Schedule change to exclude asynchronous classes

Seven period day to be implemented


Emmy Pearson

Freshman Evie Schmitz works on an assignment during her synchronous, first period French class Feb. 25. Park will combine Cohorts A and B to attend school in-person four days a week beginning April 12.

Talia Lissauer and Maddie Schutte

After spending most of the year with a mix of asynchronous and synchronous classes, freshman Niya Hollie said the switch to full in-person classes will demand too much energy from students.

“It’s a little aggravating going to all the classes because it requires a lot. You have to be focused, you have to do a lot and you have to move back and forth,” Hollie said.

Beginning April 12, Park will increase to no assigned capacity and transition to a seven-period day schedule instead of asynchronous and synchronous periods. All students will be required to attend all classes on Mondays, with Cohorts A and B in-person and Cohort C online. Wednesdays will remain a student-support day, especially focusing on students in Cohort C. 

Students in Cohorts A and B should attend class in-person every day and if they are not present in-person, they will be marked absent. Cohort C students will have assignments on Schoology to complete by Friday and should log on for at least a check-in, but potentially a full class period if requested by the teacher during other days, according to interim Principal Wendy Loberg.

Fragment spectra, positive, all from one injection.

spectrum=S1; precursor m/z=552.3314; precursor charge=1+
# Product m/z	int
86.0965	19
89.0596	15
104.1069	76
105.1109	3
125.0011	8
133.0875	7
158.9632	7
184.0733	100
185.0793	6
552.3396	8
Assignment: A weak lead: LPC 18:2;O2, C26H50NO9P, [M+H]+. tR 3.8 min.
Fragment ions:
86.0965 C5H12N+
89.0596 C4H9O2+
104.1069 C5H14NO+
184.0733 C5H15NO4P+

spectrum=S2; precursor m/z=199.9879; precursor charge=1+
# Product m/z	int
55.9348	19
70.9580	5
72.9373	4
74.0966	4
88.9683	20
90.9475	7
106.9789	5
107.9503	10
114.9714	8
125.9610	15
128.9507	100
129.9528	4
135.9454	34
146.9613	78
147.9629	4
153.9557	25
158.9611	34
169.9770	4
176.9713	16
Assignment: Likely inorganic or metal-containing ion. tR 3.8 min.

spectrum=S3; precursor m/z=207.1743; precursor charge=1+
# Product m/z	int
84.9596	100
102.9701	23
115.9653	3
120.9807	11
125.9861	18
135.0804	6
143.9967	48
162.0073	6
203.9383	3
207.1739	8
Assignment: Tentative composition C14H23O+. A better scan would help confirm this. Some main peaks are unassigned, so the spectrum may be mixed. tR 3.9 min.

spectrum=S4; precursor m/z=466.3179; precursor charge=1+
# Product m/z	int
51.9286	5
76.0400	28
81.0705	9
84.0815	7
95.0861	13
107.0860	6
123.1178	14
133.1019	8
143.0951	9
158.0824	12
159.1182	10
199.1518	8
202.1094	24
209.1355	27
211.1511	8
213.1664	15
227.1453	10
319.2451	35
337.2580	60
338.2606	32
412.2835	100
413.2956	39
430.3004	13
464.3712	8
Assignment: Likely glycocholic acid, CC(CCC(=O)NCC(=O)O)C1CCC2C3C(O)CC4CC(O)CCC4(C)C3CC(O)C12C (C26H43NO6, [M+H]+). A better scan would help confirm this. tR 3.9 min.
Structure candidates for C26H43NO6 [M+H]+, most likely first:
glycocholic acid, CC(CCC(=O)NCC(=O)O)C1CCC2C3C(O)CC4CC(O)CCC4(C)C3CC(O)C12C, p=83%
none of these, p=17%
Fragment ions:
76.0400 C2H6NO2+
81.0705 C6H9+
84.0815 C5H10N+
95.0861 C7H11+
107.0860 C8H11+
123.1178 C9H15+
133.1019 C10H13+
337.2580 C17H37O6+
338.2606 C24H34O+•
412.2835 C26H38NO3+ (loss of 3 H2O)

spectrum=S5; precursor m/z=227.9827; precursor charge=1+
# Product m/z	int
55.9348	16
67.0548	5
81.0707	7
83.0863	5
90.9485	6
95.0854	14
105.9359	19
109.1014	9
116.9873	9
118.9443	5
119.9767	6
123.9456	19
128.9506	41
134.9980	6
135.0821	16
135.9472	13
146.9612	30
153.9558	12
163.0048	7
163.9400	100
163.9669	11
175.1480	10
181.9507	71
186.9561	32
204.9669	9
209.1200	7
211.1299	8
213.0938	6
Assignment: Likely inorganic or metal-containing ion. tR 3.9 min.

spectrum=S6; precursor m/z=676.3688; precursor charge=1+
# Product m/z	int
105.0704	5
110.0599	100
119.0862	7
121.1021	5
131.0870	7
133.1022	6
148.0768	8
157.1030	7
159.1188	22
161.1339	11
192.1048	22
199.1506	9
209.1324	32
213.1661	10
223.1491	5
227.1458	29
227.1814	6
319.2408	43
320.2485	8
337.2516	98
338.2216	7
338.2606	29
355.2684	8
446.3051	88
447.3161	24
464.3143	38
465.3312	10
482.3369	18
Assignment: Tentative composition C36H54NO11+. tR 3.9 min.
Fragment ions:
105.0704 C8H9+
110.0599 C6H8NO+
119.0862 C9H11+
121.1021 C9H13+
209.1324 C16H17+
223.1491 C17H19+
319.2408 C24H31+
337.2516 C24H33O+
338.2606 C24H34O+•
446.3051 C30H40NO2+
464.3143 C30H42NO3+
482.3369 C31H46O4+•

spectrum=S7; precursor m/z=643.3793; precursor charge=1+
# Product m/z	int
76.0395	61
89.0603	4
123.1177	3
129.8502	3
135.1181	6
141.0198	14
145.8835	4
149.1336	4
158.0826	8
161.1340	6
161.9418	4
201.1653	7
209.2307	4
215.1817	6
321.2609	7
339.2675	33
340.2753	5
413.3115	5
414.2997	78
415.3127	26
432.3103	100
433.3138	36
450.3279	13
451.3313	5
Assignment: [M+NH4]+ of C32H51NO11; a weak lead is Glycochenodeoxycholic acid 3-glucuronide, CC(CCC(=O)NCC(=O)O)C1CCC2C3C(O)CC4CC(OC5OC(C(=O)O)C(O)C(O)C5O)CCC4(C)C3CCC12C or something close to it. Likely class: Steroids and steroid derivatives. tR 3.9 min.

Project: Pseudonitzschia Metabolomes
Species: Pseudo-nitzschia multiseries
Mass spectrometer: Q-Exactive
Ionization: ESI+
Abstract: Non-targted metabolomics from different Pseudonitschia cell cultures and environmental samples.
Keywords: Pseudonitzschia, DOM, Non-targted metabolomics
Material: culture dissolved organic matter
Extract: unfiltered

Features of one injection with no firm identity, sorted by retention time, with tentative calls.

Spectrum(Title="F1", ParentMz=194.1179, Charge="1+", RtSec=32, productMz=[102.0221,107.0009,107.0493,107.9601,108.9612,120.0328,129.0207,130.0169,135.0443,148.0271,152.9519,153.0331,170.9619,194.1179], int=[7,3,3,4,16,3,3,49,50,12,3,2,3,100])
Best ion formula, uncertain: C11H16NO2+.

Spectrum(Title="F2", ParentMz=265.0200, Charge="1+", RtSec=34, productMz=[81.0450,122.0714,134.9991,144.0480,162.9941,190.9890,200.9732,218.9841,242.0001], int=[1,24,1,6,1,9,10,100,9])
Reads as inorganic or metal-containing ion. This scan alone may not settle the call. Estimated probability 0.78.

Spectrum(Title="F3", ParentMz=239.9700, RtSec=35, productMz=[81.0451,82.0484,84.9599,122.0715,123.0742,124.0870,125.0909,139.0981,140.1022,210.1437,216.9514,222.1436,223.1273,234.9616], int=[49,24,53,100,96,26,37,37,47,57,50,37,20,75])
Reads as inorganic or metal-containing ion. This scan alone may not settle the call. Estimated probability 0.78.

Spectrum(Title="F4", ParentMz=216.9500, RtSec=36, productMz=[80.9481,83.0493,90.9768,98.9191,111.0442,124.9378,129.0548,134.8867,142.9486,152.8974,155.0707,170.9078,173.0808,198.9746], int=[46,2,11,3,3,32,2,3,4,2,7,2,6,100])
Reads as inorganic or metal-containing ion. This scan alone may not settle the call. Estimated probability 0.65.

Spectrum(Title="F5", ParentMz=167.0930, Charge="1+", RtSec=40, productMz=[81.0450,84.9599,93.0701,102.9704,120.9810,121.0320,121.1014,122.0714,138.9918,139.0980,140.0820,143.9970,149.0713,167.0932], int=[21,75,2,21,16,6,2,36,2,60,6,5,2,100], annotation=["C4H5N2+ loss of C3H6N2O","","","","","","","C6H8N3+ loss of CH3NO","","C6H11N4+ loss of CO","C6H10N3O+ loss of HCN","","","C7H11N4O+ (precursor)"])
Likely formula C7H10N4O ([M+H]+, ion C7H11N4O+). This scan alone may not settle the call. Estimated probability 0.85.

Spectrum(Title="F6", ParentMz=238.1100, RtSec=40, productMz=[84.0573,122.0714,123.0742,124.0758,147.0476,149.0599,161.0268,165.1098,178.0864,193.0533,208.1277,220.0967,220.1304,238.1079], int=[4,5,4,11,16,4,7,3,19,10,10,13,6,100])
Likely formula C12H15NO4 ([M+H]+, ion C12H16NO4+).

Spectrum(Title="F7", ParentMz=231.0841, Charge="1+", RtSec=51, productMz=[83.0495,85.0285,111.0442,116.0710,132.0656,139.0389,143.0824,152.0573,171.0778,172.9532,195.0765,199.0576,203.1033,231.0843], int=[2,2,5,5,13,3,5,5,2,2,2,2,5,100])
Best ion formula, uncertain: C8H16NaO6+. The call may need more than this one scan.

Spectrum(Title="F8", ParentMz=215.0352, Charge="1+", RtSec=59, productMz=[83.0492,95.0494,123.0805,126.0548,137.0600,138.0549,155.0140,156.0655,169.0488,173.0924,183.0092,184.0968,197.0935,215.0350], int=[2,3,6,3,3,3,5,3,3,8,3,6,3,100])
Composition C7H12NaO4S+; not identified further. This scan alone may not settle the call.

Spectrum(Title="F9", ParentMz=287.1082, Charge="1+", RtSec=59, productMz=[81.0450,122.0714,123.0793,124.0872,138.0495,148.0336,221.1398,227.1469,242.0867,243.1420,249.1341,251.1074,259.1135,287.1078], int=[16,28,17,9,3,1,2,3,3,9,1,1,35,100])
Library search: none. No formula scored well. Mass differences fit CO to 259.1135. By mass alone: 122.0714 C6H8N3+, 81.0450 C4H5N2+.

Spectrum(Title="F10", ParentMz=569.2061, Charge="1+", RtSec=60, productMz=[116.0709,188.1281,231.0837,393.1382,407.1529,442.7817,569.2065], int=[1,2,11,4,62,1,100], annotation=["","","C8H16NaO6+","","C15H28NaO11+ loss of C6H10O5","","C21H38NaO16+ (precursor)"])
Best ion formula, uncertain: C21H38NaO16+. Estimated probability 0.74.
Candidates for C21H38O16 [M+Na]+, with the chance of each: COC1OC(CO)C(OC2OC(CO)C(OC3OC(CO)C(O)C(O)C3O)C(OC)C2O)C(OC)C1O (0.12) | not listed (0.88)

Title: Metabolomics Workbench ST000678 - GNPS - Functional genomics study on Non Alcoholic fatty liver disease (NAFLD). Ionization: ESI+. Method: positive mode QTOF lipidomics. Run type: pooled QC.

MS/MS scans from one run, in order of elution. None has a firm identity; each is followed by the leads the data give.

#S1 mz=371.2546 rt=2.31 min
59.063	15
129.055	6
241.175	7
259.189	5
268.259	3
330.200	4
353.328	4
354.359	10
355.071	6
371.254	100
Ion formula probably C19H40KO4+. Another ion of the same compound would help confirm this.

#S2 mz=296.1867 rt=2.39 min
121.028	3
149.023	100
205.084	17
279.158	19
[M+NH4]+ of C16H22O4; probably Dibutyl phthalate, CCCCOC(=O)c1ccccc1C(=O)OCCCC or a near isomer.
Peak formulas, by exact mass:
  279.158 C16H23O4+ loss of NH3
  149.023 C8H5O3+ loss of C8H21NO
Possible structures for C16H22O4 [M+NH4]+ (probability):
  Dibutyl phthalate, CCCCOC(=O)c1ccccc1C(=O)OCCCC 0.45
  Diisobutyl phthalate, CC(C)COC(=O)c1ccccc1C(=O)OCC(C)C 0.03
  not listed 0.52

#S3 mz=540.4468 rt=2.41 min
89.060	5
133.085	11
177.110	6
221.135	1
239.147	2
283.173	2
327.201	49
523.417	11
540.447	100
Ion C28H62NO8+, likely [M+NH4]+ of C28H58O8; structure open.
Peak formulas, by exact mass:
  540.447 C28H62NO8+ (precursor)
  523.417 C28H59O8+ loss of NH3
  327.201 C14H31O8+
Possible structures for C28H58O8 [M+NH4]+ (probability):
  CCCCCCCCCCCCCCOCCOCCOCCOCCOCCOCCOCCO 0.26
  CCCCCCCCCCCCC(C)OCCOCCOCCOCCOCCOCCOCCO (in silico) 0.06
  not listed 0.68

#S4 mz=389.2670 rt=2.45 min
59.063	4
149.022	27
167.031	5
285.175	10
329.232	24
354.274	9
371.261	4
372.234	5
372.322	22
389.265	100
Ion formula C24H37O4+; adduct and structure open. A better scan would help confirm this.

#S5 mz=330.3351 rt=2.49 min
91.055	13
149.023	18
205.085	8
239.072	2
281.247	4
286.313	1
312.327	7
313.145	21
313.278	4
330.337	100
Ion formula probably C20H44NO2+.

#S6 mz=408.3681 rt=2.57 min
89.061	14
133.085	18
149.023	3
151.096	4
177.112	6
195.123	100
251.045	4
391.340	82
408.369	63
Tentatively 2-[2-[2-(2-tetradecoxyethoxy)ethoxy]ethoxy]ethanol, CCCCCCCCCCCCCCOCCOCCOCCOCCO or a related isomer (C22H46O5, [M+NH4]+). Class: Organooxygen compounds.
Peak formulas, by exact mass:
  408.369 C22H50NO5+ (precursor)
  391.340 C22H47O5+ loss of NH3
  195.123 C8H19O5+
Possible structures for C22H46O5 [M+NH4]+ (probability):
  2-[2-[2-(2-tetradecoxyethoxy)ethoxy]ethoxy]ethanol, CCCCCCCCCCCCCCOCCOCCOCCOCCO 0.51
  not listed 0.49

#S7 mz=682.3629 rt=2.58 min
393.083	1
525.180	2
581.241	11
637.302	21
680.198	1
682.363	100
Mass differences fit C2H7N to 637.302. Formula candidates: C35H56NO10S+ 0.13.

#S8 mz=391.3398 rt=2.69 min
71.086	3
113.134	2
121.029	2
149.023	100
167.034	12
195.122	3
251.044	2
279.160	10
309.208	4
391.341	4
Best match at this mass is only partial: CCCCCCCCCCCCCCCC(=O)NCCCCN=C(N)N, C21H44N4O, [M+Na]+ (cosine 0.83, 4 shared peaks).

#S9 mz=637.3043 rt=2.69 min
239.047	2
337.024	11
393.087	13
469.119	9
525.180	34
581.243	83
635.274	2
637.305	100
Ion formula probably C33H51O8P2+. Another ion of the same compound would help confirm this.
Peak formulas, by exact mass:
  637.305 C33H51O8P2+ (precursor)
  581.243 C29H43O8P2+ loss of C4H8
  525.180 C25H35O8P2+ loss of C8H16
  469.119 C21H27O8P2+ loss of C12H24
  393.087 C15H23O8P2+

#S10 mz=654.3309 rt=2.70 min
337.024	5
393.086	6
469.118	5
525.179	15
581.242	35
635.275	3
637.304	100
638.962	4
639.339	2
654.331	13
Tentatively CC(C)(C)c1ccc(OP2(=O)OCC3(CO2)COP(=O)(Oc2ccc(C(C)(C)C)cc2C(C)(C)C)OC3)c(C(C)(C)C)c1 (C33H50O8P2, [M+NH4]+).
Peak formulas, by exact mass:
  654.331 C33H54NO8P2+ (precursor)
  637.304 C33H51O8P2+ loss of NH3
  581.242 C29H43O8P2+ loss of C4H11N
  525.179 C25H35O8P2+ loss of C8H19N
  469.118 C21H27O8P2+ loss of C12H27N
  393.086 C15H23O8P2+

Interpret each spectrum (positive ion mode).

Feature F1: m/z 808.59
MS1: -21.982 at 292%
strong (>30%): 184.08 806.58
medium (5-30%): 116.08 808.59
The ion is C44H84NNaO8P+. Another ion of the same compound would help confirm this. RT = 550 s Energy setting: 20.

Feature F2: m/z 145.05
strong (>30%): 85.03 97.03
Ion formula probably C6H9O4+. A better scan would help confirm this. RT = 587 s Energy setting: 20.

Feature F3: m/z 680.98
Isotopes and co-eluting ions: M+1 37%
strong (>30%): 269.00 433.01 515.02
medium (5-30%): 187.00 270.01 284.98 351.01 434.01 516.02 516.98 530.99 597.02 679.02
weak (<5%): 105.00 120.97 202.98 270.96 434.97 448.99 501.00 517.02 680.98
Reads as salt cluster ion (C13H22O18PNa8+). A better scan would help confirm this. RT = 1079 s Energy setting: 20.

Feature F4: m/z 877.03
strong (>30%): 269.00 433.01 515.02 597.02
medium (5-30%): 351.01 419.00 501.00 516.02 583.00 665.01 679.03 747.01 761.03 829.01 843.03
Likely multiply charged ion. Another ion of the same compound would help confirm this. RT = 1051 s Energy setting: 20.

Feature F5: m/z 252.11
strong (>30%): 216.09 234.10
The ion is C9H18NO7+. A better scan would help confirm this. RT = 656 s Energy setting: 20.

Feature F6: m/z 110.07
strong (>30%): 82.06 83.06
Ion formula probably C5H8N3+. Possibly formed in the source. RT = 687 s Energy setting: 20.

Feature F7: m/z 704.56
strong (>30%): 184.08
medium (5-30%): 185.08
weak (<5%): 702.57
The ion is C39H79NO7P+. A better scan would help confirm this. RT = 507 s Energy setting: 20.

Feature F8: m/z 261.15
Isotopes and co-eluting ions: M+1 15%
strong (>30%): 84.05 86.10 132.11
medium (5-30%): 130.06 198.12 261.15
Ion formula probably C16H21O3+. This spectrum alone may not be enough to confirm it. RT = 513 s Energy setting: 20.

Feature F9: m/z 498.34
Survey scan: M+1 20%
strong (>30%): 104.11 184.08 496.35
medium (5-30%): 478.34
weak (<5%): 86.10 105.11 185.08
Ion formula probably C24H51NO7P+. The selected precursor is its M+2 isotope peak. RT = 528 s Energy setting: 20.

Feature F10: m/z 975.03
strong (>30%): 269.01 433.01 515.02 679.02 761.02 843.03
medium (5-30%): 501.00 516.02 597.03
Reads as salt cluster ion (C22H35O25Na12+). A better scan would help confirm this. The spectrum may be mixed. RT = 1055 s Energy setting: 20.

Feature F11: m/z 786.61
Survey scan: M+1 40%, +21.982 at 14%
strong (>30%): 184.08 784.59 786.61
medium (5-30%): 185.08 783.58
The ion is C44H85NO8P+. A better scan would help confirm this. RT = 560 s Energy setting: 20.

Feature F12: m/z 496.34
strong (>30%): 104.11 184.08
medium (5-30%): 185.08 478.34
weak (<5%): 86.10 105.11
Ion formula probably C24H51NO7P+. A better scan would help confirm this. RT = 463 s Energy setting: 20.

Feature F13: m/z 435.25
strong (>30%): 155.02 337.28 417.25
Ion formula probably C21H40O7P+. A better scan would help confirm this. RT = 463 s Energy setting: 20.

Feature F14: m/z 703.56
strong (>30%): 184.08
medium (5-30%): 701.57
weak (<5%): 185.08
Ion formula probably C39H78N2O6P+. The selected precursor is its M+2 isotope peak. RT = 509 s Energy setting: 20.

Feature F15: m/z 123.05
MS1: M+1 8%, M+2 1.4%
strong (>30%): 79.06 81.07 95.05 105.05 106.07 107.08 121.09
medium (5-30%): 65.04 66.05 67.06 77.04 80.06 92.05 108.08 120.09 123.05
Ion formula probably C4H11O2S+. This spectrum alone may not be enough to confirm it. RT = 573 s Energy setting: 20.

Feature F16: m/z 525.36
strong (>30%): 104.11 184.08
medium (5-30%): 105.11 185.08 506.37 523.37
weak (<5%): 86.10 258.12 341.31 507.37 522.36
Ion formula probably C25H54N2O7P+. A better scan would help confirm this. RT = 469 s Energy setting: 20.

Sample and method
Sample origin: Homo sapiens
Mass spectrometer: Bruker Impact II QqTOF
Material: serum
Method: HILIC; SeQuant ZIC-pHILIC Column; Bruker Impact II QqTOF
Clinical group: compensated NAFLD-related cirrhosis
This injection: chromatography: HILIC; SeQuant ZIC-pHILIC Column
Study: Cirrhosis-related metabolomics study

“We want to go back to having kids understand school is all day,” Loberg said. “We’re going to support kids while they do work within the classrooms. While kids work at home and they can either get on the link or get off the link (to reduce) screen time.”

With the previous setup, students were able to log in from anywhere. Assistant principal Jessica Busse said this posed an issue when students got too flexible with where they logged in from.

“The problem we’re running into is that parents think their kids are coming to school and kids are doing class all over the place and think ‘I can do school at Caribou’ …  and parents don’t know where their kids are and they think that they’re in one place,” Busse said.

Sophomore Anna Hodges said she found asynchronous classes beneficial when teachers gave students assignments. However, she feels there were asynchronous periods where students sat around and didn’t utilize their time well.

“I do (find asynchronous classes beneficial) for some classes because sometimes teachers will still give work and make it so they’re still engaging,” Hodges said. “But then there’s somewhere (where) it’s like they don’t really care and you do whatever you want, and kids take that for granted and instead of doing work they go on their phones.”

Loberg said it is important that all students and staff follow the mitigation strategies put into place, including social distancing at 3 feet apart if 6 feet is not possible, along with wearing masks, washing hands and staying home when feeling ill.

“Right now, we are cleared to have a prom and commencement, and I don’t want anything to happen to jeopardize both of those,” Loberg said. “We don’t know what they’ll look like yet, but we’ll do something, and they will be awesome.”